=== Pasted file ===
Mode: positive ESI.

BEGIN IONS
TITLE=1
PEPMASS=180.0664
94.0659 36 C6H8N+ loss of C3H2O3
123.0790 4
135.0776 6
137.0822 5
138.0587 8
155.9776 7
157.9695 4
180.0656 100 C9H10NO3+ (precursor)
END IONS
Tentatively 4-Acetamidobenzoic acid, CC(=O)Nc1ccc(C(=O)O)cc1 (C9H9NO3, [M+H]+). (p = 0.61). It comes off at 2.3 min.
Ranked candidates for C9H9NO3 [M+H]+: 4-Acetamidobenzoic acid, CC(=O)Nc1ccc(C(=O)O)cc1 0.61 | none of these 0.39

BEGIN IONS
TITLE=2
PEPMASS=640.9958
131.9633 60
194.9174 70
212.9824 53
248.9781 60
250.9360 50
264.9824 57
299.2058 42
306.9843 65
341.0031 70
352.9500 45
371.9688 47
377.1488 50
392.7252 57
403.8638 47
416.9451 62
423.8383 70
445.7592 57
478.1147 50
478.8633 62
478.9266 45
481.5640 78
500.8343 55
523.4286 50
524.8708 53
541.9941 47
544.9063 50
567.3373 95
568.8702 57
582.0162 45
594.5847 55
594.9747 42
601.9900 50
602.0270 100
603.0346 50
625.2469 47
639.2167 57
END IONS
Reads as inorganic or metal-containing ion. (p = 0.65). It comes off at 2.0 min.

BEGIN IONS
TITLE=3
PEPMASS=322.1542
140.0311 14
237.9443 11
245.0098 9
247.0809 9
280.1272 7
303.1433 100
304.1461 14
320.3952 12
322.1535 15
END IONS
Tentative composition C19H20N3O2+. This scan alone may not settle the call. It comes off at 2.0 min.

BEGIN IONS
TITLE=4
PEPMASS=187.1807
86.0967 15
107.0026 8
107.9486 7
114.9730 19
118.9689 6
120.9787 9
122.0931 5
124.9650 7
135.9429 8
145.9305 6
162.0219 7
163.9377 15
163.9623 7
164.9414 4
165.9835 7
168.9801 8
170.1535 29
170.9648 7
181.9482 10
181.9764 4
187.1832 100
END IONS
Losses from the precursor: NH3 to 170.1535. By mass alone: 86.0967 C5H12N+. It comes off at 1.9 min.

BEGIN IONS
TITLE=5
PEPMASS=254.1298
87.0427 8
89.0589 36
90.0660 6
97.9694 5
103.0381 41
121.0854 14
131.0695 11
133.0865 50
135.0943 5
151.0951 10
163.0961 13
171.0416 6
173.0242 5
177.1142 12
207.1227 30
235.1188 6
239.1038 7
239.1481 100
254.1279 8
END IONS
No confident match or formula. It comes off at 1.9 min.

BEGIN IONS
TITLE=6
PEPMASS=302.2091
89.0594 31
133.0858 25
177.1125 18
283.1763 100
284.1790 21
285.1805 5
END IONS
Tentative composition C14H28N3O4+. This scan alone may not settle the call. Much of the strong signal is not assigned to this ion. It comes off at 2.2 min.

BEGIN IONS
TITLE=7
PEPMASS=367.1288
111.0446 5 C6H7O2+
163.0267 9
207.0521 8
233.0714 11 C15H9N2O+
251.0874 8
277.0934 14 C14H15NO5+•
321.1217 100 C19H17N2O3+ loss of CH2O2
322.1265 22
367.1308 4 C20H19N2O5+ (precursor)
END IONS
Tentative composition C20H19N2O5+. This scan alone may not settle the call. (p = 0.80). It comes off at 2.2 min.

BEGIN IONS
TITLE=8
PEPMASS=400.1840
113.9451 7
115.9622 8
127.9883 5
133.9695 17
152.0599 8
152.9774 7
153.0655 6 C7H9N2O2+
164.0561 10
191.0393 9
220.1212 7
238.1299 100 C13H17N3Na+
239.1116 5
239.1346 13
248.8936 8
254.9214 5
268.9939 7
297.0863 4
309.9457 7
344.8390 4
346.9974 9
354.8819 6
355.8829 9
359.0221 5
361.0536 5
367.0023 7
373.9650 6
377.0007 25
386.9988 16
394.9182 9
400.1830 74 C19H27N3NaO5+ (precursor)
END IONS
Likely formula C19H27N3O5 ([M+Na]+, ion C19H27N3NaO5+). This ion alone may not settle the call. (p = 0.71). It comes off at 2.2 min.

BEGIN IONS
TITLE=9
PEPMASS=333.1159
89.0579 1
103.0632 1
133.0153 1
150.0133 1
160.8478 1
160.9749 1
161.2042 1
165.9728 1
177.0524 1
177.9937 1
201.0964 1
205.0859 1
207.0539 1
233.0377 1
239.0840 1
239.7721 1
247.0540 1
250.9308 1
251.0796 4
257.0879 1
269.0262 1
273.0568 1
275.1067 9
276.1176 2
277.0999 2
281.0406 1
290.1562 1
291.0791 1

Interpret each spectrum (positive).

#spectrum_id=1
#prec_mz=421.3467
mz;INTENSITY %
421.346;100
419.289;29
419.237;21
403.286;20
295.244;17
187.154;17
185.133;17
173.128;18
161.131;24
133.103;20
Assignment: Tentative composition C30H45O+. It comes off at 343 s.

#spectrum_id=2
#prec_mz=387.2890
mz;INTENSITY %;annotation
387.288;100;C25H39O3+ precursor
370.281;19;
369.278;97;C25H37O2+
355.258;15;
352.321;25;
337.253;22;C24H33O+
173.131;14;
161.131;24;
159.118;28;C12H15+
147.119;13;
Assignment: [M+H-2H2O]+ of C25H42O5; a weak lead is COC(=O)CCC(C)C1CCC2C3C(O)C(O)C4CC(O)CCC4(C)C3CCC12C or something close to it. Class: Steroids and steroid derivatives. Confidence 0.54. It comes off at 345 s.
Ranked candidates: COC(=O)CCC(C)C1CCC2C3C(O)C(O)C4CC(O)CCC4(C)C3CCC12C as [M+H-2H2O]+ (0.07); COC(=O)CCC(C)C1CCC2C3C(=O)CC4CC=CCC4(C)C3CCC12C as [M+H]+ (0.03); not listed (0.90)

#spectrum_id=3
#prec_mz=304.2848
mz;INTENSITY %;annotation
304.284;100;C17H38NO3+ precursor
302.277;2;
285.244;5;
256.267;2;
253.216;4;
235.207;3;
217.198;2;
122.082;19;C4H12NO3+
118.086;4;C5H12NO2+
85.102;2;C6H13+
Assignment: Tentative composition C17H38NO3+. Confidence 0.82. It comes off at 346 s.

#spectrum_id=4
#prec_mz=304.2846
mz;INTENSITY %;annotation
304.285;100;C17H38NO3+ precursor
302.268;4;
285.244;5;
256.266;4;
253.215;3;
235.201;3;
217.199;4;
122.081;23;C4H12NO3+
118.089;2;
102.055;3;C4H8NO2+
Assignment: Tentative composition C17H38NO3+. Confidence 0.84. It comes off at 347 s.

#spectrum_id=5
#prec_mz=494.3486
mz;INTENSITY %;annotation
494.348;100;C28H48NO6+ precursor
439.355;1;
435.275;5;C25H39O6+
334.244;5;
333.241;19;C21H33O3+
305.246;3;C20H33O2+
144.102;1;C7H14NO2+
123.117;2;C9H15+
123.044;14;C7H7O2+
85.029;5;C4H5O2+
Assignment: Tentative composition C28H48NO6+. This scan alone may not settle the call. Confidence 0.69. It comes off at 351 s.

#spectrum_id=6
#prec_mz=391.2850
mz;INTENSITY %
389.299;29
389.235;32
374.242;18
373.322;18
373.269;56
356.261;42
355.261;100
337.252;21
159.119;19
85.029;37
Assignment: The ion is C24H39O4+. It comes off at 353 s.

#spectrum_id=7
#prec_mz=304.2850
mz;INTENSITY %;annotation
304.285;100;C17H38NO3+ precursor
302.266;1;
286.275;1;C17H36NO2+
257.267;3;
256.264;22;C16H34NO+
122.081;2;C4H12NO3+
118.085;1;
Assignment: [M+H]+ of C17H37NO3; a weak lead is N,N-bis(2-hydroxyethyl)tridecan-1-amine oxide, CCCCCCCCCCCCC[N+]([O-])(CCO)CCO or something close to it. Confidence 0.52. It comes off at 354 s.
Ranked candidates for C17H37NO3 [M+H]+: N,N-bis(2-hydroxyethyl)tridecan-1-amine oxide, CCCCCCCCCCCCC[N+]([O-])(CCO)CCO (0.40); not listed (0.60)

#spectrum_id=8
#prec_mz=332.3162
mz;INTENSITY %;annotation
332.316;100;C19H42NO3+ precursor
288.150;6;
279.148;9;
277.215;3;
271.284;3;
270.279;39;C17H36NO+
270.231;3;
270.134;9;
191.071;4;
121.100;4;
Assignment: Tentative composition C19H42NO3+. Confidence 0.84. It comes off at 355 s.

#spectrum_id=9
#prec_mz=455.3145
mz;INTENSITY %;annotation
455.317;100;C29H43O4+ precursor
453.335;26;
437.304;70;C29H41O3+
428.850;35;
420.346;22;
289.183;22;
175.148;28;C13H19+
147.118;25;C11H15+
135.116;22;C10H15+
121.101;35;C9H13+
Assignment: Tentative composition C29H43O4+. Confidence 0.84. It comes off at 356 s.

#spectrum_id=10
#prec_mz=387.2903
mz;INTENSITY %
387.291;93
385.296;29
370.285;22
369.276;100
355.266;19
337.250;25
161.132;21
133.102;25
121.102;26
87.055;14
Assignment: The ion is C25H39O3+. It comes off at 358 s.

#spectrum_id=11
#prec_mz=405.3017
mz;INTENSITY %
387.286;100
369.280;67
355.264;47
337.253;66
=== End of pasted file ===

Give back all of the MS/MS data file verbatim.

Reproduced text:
Mode: positive ESI.

BEGIN IONS
TITLE=1
PEPMASS=180.0664
94.0659 36 C6H8N+ loss of C3H2O3
123.0790 4
135.0776 6
137.0822 5
138.0587 8
155.9776 7
157.9695 4
180.0656 100 C9H10NO3+ (precursor)
END IONS
Tentatively 4-Acetamidobenzoic acid, CC(=O)Nc1ccc(C(=O)O)cc1 (C9H9NO3, [M+H]+). (p = 0.61). It comes off at 2.3 min.
Ranked candidates for C9H9NO3 [M+H]+: 4-Acetamidobenzoic acid, CC(=O)Nc1ccc(C(=O)O)cc1 0.61 | none of these 0.39

BEGIN IONS
TITLE=2
PEPMASS=640.9958
131.9633 60
194.9174 70
212.9824 53
248.9781 60
250.9360 50
264.9824 57
299.2058 42
306.9843 65
341.0031 70
352.9500 45
371.9688 47
377.1488 50
392.7252 57
403.8638 47
416.9451 62
423.8383 70
445.7592 57
478.1147 50
478.8633 62
478.9266 45
481.5640 78
500.8343 55
523.4286 50
524.8708 53
541.9941 47
544.9063 50
567.3373 95
568.8702 57
582.0162 45
594.5847 55
594.9747 42
601.9900 50
602.0270 100
603.0346 50
625.2469 47
639.2167 57
END IONS
Reads as inorganic or metal-containing ion. (p = 0.65). It comes off at 2.0 min.

BEGIN IONS
TITLE=3
PEPMASS=322.1542
140.0311 14
237.9443 11
245.0098 9
247.0809 9
280.1272 7
303.1433 100
304.1461 14
320.3952 12
322.1535 15
END IONS
Tentative composition C19H20N3O2+. This scan alone may not settle the call. It comes off at 2.0 min.

BEGIN IONS
TITLE=4
PEPMASS=187.1807
86.0967 15
107.0026 8
107.9486 7
114.9730 19
118.9689 6
120.9787 9
122.0931 5
124.9650 7
135.9429 8
145.9305 6
162.0219 7
163.9377 15
163.9623 7
164.9414 4
165.9835 7
168.9801 8
170.1535 29
170.9648 7
181.9482 10
181.9764 4
187.1832 100
END IONS
Losses from the precursor: NH3 to 170.1535. By mass alone: 86.0967 C5H12N+. It comes off at 1.9 min.

BEGIN IONS
TITLE=5
PEPMASS=254.1298
87.0427 8
89.0589 36
90.0660 6
97.9694 5
103.0381 41
121.0854 14
131.0695 11
133.0865 50
135.0943 5
151.0951 10
163.0961 13
171.0416 6
173.0242 5
177.1142 12
207.1227 30
235.1188 6
239.1038 7
239.1481 100
254.1279 8
END IONS
No confident match or formula. It comes off at 1.9 min.

BEGIN IONS
TITLE=6
PEPMASS=302.2091
89.0594 31
133.0858 25
177.1125 18
283.1763 100
284.1790 21
285.1805 5
END IONS
Tentative composition C14H28N3O4+. This scan alone may not settle the call. Much of the strong signal is not assigned to this ion. It comes off at 2.2 min.

BEGIN IONS
TITLE=7
PEPMASS=367.1288
111.0446 5 C6H7O2+
163.0267 9
207.0521 8
233.0714 11 C15H9N2O+
251.0874 8
277.0934 14 C14H15NO5+•
321.1217 100 C19H17N2O3+ loss of CH2O2
322.1265 22
367.1308 4 C20H19N2O5+ (precursor)
END IONS
Tentative composition C20H19N2O5+. This scan alone may not settle the call. (p = 0.80). It comes off at 2.2 min.

BEGIN IONS
TITLE=8
PEPMASS=400.1840
113.9451 7
115.9622 8
127.9883 5
133.9695 17
152.0599 8
152.9774 7
153.0655 6 C7H9N2O2+
164.0561 10
191.0393 9
220.1212 7
238.1299 100 C13H17N3Na+
239.1116 5
239.1346 13
248.8936 8
254.9214 5
268.9939 7
297.0863 4
309.9457 7
344.8390 4
346.9974 9
354.8819 6
355.8829 9
359.0221 5
361.0536 5
367.0023 7
373.9650 6
377.0007 25
386.9988 16
394.9182 9
400.1830 74 C19H27N3NaO5+ (precursor)
END IONS
Likely formula C19H27N3O5 ([M+Na]+, ion C19H27N3NaO5+). This ion alone may not settle the call. (p = 0.71). It comes off at 2.2 min.

BEGIN IONS
TITLE=9
PEPMASS=333.1159
89.0579 1
103.0632 1
133.0153 1
150.0133 1
160.8478 1
160.9749 1
161.2042 1
165.9728 1
177.0524 1
177.9937 1
201.0964 1
205.0859 1
207.0539 1
233.0377 1
239.0840 1
239.7721 1
247.0540 1
250.9308 1
251.0796 4
257.0879 1
269.0262 1
273.0568 1
275.1067 9
276.1176 2
277.0999 2
281.0406 1
290.1562 1
291.0791 1

Interpret each spectrum (positive).

#spectrum_id=1
#prec_mz=421.3467
mz;INTENSITY %
421.346;100
419.289;29
419.237;21
403.286;20
295.244;17
187.154;17
185.133;17
173.128;18
161.131;24
133.103;20
Assignment: Tentative composition C30H45O+. It comes off at 343 s.

#spectrum_id=2
#prec_mz=387.2890
mz;INTENSITY %;annotation
387.288;100;C25H39O3+ precursor
370.281;19;
369.278;97;C25H37O2+
355.258;15;
352.321;25;
337.253;22;C24H33O+
173.131;14;
161.131;24;
159.118;28;C12H15+
147.119;13;
Assignment: [M+H-2H2O]+ of C25H42O5; a weak lead is COC(=O)CCC(C)C1CCC2C3C(O)C(O)C4CC(O)CCC4(C)C3CCC12C or something close to it. Class: Steroids and steroid derivatives. Confidence 0.54. It comes off at 345 s.
Ranked candidates: COC(=O)CCC(C)C1CCC2C3C(O)C(O)C4CC(O)CCC4(C)C3CCC12C as [M+H-2H2O]+ (0.07); COC(=O)CCC(C)C1CCC2C3C(=O)CC4CC=CCC4(C)C3CCC12C as [M+H]+ (0.03); not listed (0.90)

#spectrum_id=3
#prec_mz=304.2848
mz;INTENSITY %;annotation
304.284;100;C17H38NO3+ precursor
302.277;2;
285.244;5;
256.267;2;
253.216;4;
235.207;3;
217.198;2;
122.082;19;C4H12NO3+
118.086;4;C5H12NO2+
85.102;2;C6H13+
Assignment: Tentative composition C17H38NO3+. Confidence 0.82. It comes off at 346 s.

#spectrum_id=4
#prec_mz=304.2846
mz;INTENSITY %;annotation
304.285;100;C17H38NO3+ precursor
302.268;4;
285.244;5;
256.266;4;
253.215;3;
235.201;3;
217.199;4;
122.081;23;C4H12NO3+
118.089;2;
102.055;3;C4H8NO2+
Assignment: Tentative composition C17H38NO3+. Confidence 0.84. It comes off at 347 s.

#spectrum_id=5
#prec_mz=494.3486
mz;INTENSITY %;annotation
494.348;100;C28H48NO6+ precursor
439.355;1;
435.275;5;C25H39O6+
334.244;5;
333.241;19;C21H33O3+
305.246;3;C20H33O2+
144.102;1;C7H14NO2+
123.117;2;C9H15+
123.044;14;C7H7O2+
85.029;5;C4H5O2+
Assignment: Tentative composition C28H48NO6+. This scan alone may not settle the call. Confidence 0.69. It comes off at 351 s.

#spectrum_id=6
#prec_mz=391.2850
mz;INTENSITY %
389.299;29
389.235;32
374.242;18
373.322;18
373.269;56
356.261;42
355.261;100
337.252;21
159.119;19
85.029;37
Assignment: The ion is C24H39O4+. It comes off at 353 s.

#spectrum_id=7
#prec_mz=304.2850
mz;INTENSITY %;annotation
304.285;100;C17H38NO3+ precursor
302.266;1;
286.275;1;C17H36NO2+
257.267;3;
256.264;22;C16H34NO+
122.081;2;C4H12NO3+
118.085;1;
Assignment: [M+H]+ of C17H37NO3; a weak lead is N,N-bis(2-hydroxyethyl)tridecan-1-amine oxide, CCCCCCCCCCCCC[N+]([O-])(CCO)CCO or something close to it. Confidence 0.52. It comes off at 354 s.
Ranked candidates for C17H37NO3 [M+H]+: N,N-bis(2-hydroxyethyl)tridecan-1-amine oxide, CCCCCCCCCCCCC[N+]([O-])(CCO)CCO (0.40); not listed (0.60)

#spectrum_id=8
#prec_mz=332.3162
mz;INTENSITY %;annotation
332.316;100;C19H42NO3+ precursor
288.150;6;
279.148;9;
277.215;3;
271.284;3;
270.279;39;C17H36NO+
270.231;3;
270.134;9;
191.071;4;
121.100;4;
Assignment: Tentative composition C19H42NO3+. Confidence 0.84. It comes off at 355 s.

#spectrum_id=9
#prec_mz=455.3145
mz;INTENSITY %;annotation
455.317;100;C29H43O4+ precursor
453.335;26;
437.304;70;C29H41O3+
428.850;35;
420.346;22;
289.183;22;
175.148;28;C13H19+
147.118;25;C11H15+
135.116;22;C10H15+
121.101;35;C9H13+
Assignment: Tentative composition C29H43O4+. Confidence 0.84. It comes off at 356 s.

#spectrum_id=10
#prec_mz=387.2903
mz;INTENSITY %
387.291;93
385.296;29
370.285;22
369.276;100
355.266;19
337.250;25
161.132;21
133.102;25
121.102;26
87.055;14
Assignment: The ion is C25H39O3+. It comes off at 358 s.

#spectrum_id=11
#prec_mz=405.3017
mz;INTENSITY %
387.286;100
369.280;67
355.264;47
337.253;66